A new Labor Department rule would
make it easier for small businesses to offer 401(k) plans, part of an effort to
close a retirement-plan coverage gap that affects millions of employees.
The proposed regulation would allow
companies to band together to offer 401(k) plans sponsored by entities
including business associations. Such arrangements, often called
multiple-employer plans, are allowed now for employers with an affiliation or
connection, such as companies with a common owner or members of the same
industry trade association.
The regulation—which the department
said could go into effect as soon as early 2019 after a period for comments and
possible revisions—would loosen those restrictions by allowing companies in
other types of business associations to join together to offer a retirement
plan. Examples might include a Chamber of Commerce, according to a senior Labor
Companies of any size can join these
plans, but small and midsize firms would likely have the most to gain in terms
of cost savings.
Such plans would be able use their
size to bargain for lower administrative and investment fees than small
businesses might otherwise be able to secure.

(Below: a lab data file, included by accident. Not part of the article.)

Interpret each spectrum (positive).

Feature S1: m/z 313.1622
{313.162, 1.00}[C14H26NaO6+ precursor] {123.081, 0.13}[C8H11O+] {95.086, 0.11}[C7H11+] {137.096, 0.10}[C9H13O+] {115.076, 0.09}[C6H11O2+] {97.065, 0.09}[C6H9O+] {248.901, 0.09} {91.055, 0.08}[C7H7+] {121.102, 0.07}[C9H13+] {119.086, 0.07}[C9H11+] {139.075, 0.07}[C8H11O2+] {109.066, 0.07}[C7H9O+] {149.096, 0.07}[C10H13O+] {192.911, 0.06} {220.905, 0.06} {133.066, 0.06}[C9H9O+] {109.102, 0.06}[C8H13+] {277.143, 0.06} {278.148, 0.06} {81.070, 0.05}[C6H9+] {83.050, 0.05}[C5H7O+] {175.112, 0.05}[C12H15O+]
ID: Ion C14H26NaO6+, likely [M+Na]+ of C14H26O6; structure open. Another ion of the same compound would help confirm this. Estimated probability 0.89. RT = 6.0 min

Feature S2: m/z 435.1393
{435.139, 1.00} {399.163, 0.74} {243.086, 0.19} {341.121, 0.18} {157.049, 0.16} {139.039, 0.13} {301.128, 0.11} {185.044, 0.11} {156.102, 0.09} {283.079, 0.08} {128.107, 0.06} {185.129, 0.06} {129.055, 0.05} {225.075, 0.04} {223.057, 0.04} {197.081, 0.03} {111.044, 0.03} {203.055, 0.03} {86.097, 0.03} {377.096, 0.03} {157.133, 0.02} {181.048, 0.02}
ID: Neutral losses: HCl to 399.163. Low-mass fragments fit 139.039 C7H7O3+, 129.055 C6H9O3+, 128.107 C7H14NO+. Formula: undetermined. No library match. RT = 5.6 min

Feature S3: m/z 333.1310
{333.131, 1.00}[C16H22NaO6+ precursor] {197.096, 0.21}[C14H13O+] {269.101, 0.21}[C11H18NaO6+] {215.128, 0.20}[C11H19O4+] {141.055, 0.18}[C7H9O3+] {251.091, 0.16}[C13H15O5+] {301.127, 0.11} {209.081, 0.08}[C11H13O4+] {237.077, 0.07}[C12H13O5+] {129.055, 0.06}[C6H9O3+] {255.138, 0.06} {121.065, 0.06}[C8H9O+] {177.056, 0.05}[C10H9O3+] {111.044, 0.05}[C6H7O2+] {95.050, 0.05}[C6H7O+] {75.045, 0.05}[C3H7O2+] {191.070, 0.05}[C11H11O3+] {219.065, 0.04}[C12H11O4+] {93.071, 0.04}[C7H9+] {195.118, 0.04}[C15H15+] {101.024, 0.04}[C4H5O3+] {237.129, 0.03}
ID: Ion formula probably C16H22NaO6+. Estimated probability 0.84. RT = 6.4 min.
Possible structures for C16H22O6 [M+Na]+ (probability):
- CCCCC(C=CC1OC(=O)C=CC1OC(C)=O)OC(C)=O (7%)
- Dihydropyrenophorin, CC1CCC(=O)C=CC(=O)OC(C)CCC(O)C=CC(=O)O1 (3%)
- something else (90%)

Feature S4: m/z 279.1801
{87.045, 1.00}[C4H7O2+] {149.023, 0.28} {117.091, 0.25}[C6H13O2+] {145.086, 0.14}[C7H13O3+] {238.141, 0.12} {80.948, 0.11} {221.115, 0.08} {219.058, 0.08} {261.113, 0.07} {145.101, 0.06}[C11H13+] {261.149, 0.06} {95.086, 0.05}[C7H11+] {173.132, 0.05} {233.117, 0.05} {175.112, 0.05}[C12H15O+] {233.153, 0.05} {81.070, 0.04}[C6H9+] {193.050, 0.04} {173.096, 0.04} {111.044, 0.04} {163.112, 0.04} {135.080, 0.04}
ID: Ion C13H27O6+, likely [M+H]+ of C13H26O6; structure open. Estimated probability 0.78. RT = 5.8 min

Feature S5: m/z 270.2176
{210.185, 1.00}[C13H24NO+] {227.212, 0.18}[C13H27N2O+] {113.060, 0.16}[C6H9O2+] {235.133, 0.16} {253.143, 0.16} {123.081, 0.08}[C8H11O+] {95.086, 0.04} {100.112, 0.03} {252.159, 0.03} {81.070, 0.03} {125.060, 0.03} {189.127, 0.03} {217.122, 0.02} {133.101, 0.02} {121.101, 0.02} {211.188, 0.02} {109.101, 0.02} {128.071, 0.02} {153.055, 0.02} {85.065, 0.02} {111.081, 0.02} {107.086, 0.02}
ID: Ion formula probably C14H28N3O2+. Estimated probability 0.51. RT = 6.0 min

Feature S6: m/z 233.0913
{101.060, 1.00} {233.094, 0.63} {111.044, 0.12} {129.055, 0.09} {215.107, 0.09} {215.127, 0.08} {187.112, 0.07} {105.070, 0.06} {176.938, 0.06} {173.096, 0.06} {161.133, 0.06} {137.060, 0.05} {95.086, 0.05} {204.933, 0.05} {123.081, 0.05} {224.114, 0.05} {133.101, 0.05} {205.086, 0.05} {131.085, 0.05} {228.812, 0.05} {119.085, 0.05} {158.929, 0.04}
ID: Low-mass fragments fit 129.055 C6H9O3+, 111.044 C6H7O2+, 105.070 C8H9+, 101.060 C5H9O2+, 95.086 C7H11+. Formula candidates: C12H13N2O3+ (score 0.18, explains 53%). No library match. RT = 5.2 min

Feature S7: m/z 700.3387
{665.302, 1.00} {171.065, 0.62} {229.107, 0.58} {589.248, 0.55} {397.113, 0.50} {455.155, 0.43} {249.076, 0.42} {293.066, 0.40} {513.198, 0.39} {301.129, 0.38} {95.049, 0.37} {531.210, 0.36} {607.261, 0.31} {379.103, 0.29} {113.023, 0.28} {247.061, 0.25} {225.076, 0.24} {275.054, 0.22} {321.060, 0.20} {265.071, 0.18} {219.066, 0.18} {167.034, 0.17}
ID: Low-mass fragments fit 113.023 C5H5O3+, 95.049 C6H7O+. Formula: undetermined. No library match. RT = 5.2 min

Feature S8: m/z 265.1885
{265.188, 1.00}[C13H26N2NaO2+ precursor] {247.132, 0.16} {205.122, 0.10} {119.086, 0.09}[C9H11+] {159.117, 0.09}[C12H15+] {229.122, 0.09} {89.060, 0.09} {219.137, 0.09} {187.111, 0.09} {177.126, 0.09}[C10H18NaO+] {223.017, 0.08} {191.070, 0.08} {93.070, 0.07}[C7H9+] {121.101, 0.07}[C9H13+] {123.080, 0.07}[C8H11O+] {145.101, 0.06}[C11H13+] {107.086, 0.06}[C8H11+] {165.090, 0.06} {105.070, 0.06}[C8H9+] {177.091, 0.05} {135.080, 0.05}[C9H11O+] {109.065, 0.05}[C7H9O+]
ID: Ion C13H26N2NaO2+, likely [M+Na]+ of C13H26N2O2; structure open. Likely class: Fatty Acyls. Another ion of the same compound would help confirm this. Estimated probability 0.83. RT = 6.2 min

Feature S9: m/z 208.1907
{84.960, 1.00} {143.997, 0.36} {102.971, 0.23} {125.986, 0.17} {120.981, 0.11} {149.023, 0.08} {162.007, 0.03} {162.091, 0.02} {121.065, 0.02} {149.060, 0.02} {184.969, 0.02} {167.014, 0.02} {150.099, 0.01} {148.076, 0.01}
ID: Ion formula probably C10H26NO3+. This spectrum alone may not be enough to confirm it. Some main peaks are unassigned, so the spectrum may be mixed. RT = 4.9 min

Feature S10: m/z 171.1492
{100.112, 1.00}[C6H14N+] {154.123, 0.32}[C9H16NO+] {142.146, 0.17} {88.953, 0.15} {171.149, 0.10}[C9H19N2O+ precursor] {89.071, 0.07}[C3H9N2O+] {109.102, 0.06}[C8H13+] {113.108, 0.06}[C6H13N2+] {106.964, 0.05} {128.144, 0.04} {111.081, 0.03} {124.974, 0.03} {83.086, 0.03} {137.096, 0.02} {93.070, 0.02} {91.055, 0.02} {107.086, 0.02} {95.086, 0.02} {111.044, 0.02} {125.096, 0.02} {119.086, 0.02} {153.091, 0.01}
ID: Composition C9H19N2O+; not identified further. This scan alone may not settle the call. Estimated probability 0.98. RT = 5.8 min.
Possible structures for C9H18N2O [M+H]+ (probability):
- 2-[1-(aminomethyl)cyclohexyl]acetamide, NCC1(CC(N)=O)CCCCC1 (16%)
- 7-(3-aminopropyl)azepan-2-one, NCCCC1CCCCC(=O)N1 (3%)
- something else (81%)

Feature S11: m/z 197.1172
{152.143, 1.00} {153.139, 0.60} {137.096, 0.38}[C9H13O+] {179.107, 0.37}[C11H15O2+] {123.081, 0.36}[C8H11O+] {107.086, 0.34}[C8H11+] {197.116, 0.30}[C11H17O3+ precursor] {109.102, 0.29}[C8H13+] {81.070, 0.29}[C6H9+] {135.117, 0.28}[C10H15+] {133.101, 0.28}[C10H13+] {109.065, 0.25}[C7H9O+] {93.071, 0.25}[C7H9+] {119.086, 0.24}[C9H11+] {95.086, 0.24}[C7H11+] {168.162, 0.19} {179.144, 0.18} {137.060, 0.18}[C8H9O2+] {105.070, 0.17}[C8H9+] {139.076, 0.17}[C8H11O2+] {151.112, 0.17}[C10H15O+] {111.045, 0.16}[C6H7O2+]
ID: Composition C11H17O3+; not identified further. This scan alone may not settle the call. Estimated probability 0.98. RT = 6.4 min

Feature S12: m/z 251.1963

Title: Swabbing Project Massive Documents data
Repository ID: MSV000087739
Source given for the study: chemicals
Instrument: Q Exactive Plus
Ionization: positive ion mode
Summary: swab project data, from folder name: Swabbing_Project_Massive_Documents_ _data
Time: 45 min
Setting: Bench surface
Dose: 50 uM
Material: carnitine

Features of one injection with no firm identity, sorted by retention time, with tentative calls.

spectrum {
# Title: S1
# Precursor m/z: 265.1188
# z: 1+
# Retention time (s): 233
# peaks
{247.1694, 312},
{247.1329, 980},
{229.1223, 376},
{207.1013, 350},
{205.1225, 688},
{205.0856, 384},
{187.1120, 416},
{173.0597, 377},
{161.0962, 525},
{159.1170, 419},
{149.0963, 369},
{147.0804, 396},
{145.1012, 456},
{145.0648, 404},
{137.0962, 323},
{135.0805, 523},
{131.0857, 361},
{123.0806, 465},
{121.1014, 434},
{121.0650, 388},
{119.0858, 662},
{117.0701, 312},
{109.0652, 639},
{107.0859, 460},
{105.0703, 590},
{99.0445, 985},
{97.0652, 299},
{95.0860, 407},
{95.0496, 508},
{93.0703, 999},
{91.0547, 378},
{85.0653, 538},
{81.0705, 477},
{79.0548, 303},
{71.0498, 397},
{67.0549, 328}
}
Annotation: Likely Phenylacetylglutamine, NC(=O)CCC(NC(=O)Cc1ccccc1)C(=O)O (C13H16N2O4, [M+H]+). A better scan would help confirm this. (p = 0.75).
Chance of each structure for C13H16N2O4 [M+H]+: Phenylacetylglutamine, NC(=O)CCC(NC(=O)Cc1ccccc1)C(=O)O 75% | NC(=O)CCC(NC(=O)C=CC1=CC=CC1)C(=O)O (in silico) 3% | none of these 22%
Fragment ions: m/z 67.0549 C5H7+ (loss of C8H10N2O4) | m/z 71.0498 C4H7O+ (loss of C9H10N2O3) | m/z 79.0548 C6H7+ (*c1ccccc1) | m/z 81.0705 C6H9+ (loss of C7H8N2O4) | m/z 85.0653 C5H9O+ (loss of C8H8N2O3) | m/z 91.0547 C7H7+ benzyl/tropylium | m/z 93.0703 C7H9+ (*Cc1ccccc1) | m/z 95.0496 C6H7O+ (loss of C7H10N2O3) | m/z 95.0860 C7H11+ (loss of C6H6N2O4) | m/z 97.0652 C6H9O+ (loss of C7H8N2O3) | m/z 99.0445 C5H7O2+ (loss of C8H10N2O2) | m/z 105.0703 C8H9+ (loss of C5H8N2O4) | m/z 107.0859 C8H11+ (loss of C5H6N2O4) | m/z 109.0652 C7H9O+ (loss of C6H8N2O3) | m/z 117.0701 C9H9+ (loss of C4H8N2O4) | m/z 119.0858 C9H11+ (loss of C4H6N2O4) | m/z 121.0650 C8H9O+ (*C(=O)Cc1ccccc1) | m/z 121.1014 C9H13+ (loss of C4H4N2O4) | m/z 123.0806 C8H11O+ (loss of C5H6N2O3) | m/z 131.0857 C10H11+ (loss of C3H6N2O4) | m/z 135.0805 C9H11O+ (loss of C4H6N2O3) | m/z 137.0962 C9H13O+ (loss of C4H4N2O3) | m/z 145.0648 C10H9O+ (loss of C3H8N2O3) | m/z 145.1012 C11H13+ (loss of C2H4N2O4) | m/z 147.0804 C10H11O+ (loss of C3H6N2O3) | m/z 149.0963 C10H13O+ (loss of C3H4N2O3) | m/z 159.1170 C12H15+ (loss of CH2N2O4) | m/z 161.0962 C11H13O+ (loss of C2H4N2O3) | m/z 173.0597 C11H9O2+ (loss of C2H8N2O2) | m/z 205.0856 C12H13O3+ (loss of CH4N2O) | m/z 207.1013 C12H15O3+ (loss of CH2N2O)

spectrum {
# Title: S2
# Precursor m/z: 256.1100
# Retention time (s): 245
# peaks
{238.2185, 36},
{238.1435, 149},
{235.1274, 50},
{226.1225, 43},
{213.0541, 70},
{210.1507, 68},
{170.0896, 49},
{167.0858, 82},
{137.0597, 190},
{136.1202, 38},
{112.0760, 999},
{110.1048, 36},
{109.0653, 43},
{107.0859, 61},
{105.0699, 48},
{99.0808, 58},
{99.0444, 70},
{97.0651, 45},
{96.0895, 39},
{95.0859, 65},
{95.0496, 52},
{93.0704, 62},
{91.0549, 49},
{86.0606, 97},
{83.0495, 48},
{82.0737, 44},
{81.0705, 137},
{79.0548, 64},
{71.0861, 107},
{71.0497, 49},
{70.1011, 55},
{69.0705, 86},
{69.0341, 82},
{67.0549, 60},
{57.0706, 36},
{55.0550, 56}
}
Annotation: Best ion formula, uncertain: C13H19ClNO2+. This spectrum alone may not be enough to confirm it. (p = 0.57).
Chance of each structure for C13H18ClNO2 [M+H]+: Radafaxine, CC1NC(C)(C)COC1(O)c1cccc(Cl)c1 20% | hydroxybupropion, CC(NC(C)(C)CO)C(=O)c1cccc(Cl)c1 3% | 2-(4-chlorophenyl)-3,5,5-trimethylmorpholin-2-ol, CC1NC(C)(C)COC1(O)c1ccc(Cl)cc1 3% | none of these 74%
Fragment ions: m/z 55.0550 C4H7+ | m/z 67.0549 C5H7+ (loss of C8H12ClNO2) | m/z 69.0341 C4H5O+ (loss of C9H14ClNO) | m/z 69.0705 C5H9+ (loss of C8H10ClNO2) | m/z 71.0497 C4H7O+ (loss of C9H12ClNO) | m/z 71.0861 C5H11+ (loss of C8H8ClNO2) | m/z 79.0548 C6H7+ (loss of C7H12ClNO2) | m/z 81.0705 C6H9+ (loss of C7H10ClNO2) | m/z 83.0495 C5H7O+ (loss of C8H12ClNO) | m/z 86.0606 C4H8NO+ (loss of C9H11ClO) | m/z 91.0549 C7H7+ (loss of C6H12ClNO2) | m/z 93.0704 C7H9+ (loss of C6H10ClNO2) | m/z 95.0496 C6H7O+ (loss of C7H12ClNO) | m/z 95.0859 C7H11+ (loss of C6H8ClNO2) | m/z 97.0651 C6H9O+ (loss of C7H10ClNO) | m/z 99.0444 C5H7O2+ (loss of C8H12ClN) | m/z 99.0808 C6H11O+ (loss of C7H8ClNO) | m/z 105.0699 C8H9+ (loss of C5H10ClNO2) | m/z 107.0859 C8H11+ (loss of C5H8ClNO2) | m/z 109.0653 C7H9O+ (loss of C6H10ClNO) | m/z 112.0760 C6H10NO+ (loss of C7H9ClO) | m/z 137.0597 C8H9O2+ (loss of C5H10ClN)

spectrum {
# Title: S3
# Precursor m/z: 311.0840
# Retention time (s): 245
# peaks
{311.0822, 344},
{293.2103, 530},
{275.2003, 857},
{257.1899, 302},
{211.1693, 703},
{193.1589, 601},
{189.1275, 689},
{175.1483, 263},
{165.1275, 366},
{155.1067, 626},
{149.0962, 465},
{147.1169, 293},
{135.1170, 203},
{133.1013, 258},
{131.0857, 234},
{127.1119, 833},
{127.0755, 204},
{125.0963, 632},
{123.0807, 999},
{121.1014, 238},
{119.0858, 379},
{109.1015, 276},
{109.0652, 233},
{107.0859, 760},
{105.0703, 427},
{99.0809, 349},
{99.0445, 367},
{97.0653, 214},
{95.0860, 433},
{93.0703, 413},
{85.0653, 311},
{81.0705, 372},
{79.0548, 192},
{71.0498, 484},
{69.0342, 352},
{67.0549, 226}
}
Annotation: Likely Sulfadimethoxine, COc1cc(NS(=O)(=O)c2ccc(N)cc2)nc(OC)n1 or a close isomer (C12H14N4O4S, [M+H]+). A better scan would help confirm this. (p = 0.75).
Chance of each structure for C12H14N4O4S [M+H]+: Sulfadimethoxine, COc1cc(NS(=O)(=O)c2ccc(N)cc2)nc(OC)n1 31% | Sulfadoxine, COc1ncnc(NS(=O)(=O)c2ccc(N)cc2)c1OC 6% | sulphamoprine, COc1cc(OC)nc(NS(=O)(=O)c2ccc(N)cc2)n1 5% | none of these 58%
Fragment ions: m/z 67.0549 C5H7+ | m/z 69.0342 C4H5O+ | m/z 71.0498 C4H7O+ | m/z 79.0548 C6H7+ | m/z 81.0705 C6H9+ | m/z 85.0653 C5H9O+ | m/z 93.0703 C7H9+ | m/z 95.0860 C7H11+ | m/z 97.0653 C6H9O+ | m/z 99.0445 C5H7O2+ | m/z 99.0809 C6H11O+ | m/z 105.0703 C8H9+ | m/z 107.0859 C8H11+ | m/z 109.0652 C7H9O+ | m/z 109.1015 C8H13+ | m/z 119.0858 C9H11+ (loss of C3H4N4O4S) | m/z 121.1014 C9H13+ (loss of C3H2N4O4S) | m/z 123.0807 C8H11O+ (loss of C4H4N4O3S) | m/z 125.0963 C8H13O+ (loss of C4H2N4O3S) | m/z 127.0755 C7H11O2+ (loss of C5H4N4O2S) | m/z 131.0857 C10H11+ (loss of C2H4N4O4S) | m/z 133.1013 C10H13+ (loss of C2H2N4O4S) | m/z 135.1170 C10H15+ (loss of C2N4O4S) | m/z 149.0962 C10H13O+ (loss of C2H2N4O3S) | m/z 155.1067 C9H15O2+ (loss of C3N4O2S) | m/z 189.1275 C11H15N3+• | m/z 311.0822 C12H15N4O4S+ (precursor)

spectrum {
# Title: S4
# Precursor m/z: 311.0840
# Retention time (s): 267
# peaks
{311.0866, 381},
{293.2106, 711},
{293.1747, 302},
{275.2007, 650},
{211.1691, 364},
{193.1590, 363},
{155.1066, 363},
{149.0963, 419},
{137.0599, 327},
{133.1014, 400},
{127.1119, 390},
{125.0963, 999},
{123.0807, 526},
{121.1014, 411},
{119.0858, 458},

According to the Labor Department,
participants in 401(k) plans with assets that range from $1 million to $10
million pay a median 1.11% in fees, versus 0.27% for a plan with assets over $1
The entity or association sponsoring the
401(k) plan would serve as the fiduciary and have responsibility for setting up
and running the plan. But the employers would retain fiduciary responsibility
for selecting the plan to begin with, according to the senior official. Under
the DOL proposal, companies would be free to decide whether to offer a matching
contribution and, if so, at what level, the official said.
The Labor Department’s move is the
latest in a recent series of initiatives from lawmakers aimed at addressing a retirement
savings deficit that has left about half of American households at risk of
being unable to maintain their standard of living
in retirement, up from 45% in 2004, according to Boston College’s Center for
President Trump in August ordered the
Treasury and Labor departments to take this and other steps to better prepare
American workers for retirement. The order directed the Treasury to look into
protecting members of a multiple-employer plan from penalties if one company
violates the rules—for example, by failing to funnel employee contributions to
the plan on schedule.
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